Is accessibility to dental care facilities in rural areas associated with number of teeth in elderly residents?

Research output: Contribution to journalArticle


Given that public transportation networks are less developed in rural than in urban areas, a lack of accessibility to dental care facilities could be a barrier to routine dental checkups. Thus, we hypothesized that the distance to the dental care facilities is a risk factor for tooth loss. The aim of this study was to test whether there is an association between the distance to dental care facilities, estimated by geographic information systems, and number of teeth, assessed by an oral examination, among elderly residents of a rural area in Japan. Data were collected in 2016 from a cross-sectional study conducted in Shimane prefecture, Japan. After excluding participants with missing data (n = 21), we analyzed data from 710 participants. Of them, 40.6% were male and the mean (standard deviation) age was 67.4 (7.4) years. Further, 68.0% (n = 483) had at least 20 teeth. We found that the distance to dental care facilities was significantly associated with the number of teeth (less than 20) (odds ratio = 1.07, 95% confidence interval = 1.01–1.12) after adjustment for potential confounders. This result suggested that individuals without easy access to dental care facilities may be important targets for dental care.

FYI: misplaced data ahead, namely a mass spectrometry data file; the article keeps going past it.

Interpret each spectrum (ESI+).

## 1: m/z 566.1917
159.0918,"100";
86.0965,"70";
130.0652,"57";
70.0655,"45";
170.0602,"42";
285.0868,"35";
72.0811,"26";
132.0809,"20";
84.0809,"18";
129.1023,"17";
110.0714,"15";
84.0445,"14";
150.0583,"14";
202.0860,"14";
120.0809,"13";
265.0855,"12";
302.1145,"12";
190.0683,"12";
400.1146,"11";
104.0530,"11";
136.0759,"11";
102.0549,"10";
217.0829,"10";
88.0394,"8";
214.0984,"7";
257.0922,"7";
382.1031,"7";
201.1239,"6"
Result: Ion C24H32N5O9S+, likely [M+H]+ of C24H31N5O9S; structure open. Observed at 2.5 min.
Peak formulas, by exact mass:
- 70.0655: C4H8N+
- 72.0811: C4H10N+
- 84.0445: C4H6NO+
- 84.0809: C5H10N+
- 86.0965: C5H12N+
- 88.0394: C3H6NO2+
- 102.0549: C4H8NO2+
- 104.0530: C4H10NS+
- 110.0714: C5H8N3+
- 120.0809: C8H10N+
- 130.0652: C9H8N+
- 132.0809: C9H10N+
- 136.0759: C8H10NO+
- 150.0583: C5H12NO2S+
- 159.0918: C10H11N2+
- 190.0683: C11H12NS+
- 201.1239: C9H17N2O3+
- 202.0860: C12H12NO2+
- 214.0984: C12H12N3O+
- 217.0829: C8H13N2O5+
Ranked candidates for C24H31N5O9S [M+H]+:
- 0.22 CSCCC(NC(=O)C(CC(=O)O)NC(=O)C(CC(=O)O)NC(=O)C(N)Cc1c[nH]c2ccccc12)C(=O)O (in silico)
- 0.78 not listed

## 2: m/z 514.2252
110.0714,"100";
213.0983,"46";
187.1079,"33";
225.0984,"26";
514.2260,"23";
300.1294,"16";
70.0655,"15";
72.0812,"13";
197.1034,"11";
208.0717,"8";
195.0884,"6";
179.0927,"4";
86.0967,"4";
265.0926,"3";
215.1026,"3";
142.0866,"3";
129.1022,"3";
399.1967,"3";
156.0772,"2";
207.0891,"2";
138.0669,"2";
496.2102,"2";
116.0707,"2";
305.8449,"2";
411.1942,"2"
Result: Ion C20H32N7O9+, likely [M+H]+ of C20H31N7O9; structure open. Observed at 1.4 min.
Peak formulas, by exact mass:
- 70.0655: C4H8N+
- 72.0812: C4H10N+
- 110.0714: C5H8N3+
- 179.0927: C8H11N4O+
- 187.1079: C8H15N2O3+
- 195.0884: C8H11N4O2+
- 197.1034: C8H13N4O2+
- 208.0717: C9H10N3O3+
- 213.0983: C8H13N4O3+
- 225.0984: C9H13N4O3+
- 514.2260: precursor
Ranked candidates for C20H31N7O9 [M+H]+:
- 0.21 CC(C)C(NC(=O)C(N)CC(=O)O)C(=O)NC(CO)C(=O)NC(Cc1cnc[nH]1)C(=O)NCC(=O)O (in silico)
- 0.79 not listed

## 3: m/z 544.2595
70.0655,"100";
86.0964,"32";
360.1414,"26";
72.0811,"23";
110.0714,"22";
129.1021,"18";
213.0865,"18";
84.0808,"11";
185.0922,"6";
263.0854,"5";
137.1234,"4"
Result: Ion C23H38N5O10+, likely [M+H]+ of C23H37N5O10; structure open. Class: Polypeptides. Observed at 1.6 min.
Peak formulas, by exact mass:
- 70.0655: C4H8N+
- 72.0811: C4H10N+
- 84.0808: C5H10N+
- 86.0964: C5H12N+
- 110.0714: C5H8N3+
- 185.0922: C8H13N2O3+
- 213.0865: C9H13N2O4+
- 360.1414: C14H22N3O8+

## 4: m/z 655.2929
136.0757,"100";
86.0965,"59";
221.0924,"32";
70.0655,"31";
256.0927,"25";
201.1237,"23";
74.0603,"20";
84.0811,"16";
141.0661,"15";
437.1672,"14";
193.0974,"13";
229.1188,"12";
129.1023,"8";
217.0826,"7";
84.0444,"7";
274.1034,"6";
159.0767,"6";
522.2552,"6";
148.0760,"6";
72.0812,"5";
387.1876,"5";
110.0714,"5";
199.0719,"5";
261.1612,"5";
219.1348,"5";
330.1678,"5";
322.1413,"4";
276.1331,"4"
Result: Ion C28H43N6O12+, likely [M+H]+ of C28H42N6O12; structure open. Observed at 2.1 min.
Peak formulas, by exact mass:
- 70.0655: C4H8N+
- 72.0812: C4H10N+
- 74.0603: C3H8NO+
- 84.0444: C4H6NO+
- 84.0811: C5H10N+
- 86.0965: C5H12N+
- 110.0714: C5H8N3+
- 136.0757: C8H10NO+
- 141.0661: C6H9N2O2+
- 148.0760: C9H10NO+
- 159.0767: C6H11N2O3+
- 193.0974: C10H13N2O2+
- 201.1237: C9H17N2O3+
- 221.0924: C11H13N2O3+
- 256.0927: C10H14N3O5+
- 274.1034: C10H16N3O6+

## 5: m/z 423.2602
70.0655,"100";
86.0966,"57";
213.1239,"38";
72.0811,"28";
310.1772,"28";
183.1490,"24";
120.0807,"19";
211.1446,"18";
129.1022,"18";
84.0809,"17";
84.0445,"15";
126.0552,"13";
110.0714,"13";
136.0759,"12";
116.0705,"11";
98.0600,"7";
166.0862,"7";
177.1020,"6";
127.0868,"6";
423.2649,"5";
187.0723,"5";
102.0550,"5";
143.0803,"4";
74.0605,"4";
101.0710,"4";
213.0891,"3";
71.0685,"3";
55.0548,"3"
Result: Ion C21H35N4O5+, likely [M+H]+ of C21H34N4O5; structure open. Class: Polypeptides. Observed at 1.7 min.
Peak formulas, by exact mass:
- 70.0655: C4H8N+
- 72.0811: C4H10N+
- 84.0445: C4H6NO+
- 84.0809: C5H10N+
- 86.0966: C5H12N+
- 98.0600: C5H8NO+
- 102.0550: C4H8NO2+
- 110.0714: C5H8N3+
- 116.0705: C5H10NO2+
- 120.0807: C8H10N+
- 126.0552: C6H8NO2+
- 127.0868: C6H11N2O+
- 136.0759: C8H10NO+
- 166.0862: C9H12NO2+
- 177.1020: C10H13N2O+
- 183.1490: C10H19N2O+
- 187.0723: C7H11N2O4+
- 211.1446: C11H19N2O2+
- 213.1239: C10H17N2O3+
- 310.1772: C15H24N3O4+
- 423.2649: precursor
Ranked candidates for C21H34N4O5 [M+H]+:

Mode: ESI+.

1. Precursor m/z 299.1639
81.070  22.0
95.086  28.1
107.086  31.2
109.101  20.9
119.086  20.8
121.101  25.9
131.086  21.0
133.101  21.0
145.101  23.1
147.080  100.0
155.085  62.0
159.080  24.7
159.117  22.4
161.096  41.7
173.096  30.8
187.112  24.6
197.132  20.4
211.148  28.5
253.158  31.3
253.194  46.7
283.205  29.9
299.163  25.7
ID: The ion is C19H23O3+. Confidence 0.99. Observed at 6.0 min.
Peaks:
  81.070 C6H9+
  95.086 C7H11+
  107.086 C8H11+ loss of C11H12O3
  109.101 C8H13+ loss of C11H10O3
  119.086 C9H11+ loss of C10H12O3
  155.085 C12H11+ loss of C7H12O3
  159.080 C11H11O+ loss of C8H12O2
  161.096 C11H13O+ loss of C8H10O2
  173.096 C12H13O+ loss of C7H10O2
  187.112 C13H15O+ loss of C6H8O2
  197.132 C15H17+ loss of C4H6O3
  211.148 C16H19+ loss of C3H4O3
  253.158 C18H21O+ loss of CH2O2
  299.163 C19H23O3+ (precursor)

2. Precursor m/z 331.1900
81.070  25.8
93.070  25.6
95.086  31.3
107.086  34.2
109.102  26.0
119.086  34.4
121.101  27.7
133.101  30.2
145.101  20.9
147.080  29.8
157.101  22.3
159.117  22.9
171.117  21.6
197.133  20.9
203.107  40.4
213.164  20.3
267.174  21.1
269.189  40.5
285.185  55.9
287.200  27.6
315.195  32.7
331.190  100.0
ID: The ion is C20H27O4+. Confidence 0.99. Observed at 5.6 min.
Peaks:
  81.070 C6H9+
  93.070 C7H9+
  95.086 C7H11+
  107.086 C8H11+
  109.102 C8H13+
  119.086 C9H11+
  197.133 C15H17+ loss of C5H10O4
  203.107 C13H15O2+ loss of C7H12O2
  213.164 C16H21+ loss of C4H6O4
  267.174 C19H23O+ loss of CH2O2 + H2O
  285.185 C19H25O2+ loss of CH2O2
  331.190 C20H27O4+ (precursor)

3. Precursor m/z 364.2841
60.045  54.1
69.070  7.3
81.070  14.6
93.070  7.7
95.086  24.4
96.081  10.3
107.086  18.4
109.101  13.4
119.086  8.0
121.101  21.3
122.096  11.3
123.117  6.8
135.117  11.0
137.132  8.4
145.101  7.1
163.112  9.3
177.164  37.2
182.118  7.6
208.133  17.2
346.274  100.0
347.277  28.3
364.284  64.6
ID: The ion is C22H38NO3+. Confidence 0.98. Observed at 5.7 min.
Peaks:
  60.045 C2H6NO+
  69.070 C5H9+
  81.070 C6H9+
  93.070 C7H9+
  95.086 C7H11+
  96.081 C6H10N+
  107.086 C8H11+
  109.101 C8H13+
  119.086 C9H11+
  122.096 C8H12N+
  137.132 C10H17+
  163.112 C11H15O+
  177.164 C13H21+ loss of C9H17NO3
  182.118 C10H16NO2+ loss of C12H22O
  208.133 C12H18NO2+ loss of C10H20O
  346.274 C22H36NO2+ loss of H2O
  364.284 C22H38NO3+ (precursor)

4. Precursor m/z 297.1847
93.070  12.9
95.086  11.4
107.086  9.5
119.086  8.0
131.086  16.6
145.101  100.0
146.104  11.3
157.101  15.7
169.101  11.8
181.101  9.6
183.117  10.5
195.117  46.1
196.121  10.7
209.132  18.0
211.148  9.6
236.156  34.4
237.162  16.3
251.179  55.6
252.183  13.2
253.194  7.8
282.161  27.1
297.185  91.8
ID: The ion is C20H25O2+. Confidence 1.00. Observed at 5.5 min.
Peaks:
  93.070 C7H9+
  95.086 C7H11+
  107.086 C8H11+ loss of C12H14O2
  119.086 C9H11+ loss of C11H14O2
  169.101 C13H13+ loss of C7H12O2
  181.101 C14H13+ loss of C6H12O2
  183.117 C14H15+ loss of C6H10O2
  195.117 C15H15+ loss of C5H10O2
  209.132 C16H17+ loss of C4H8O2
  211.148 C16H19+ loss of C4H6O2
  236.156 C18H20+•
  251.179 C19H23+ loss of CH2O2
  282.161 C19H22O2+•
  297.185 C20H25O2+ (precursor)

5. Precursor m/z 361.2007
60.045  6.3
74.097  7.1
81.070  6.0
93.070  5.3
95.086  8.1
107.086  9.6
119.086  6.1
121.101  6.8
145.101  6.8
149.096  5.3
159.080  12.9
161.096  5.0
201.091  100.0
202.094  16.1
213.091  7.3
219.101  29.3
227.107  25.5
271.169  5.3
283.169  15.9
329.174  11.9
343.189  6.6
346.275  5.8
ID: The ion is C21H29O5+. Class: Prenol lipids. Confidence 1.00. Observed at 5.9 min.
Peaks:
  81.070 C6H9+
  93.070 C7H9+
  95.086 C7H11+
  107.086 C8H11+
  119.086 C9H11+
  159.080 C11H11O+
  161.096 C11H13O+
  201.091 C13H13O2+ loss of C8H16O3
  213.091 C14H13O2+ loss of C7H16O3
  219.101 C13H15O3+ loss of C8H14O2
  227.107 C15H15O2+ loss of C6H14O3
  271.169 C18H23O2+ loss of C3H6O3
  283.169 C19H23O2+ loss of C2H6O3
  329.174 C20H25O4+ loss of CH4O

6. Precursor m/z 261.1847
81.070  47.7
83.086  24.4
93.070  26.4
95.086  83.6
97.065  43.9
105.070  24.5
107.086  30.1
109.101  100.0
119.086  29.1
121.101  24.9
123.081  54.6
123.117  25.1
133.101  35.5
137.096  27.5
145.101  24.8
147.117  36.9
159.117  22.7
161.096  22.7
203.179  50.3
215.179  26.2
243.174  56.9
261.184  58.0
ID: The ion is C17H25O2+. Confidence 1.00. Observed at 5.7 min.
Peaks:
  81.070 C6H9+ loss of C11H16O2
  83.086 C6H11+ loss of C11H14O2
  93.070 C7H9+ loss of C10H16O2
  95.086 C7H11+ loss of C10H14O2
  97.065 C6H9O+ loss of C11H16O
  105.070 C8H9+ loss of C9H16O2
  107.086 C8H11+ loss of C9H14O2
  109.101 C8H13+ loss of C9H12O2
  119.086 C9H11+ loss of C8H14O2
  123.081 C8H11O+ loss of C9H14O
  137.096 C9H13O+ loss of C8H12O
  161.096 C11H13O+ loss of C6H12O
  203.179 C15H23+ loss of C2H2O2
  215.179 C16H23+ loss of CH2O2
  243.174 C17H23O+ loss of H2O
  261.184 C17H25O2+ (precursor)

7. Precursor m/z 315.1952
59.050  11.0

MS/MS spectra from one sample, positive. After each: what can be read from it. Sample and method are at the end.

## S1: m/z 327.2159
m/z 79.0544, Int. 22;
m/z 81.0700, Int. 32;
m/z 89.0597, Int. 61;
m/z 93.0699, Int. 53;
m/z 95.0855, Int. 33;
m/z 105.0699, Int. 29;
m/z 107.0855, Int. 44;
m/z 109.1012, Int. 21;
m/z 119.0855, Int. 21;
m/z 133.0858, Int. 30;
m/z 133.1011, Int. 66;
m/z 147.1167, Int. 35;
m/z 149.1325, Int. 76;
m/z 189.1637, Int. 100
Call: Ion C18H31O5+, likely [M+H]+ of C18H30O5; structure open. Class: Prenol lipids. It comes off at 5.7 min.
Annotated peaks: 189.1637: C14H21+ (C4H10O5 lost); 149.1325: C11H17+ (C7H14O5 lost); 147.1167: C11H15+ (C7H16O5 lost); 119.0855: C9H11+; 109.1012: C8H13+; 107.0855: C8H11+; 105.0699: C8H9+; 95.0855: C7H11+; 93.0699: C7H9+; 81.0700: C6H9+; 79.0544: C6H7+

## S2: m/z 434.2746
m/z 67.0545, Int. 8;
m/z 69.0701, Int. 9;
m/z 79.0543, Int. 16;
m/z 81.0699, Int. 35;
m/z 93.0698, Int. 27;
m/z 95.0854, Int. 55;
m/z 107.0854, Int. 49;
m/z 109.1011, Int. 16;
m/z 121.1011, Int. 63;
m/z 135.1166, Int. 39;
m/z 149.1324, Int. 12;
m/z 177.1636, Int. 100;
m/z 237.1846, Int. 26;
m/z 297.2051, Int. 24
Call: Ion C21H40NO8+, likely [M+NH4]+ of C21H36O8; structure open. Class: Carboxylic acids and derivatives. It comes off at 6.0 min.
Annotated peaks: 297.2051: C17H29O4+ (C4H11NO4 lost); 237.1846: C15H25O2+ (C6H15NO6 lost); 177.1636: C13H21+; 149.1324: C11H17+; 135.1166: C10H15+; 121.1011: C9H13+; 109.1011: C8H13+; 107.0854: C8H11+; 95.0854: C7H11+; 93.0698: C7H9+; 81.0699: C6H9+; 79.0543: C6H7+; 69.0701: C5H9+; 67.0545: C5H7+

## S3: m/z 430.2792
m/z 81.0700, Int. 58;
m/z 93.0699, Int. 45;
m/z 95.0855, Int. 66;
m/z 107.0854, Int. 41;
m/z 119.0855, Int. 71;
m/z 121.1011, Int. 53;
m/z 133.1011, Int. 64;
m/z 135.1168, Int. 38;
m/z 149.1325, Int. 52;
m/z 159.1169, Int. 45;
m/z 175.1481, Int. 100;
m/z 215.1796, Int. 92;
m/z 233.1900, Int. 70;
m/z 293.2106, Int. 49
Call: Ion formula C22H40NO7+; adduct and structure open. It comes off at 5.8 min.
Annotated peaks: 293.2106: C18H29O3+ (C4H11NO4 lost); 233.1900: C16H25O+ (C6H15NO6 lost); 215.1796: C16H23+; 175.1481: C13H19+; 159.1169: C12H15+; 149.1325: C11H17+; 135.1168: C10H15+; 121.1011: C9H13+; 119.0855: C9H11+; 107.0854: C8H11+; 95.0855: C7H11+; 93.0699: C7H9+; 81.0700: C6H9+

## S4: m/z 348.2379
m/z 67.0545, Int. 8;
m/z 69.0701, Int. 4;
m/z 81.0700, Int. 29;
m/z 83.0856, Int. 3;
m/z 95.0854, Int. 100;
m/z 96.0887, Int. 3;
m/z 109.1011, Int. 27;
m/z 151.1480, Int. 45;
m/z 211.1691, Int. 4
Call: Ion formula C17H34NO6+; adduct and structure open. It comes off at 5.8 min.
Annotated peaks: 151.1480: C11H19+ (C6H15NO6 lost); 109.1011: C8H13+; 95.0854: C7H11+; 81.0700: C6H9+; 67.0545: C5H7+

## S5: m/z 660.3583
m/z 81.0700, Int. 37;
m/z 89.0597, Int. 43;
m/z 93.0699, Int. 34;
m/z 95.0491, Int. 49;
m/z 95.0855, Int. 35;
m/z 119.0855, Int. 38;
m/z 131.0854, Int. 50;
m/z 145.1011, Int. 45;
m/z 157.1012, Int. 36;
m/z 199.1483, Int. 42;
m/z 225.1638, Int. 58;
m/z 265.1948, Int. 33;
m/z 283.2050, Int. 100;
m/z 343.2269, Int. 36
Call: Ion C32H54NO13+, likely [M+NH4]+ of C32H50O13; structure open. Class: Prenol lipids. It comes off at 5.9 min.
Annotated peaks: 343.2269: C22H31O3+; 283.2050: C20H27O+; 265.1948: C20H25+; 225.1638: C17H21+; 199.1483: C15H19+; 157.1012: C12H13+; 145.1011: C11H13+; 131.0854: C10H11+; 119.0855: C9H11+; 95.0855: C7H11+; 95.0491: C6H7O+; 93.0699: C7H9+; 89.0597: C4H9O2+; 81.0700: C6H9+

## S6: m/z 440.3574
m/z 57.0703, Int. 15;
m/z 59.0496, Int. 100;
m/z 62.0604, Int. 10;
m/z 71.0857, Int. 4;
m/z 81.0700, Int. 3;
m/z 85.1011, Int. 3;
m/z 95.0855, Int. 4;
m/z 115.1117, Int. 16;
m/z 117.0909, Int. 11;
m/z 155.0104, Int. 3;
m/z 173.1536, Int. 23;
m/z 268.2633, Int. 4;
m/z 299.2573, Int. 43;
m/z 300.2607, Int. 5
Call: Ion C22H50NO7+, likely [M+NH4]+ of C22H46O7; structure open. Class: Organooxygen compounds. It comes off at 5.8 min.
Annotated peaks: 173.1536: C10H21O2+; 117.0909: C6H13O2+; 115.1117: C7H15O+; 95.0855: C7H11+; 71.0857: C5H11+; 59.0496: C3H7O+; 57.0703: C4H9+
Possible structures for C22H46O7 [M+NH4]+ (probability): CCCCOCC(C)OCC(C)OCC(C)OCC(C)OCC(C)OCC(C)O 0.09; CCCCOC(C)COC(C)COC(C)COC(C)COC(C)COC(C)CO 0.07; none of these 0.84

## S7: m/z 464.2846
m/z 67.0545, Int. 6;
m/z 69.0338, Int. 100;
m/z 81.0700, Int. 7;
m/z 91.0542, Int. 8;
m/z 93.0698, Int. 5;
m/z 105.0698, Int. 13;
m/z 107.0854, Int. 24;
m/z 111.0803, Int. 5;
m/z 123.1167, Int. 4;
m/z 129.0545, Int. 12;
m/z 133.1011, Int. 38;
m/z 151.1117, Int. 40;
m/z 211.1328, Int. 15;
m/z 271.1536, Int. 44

External organisations
  • Kyoto Sangyo University
  • Shimane University
  • Tominaga Dental Office
  • Stanford University
Research areas and keywords

Subject classification (UKÄ) – MANDATORY

  • Family Medicine


  • Cross-sectional study, Dental care accessibility, Number of teeth, Rural area
Original languageEnglish
Article number327
JournalInternational Journal of Environmental Research and Public Health
Issue number3
Publication statusPublished - 2017 Mar 21
Publication categoryResearch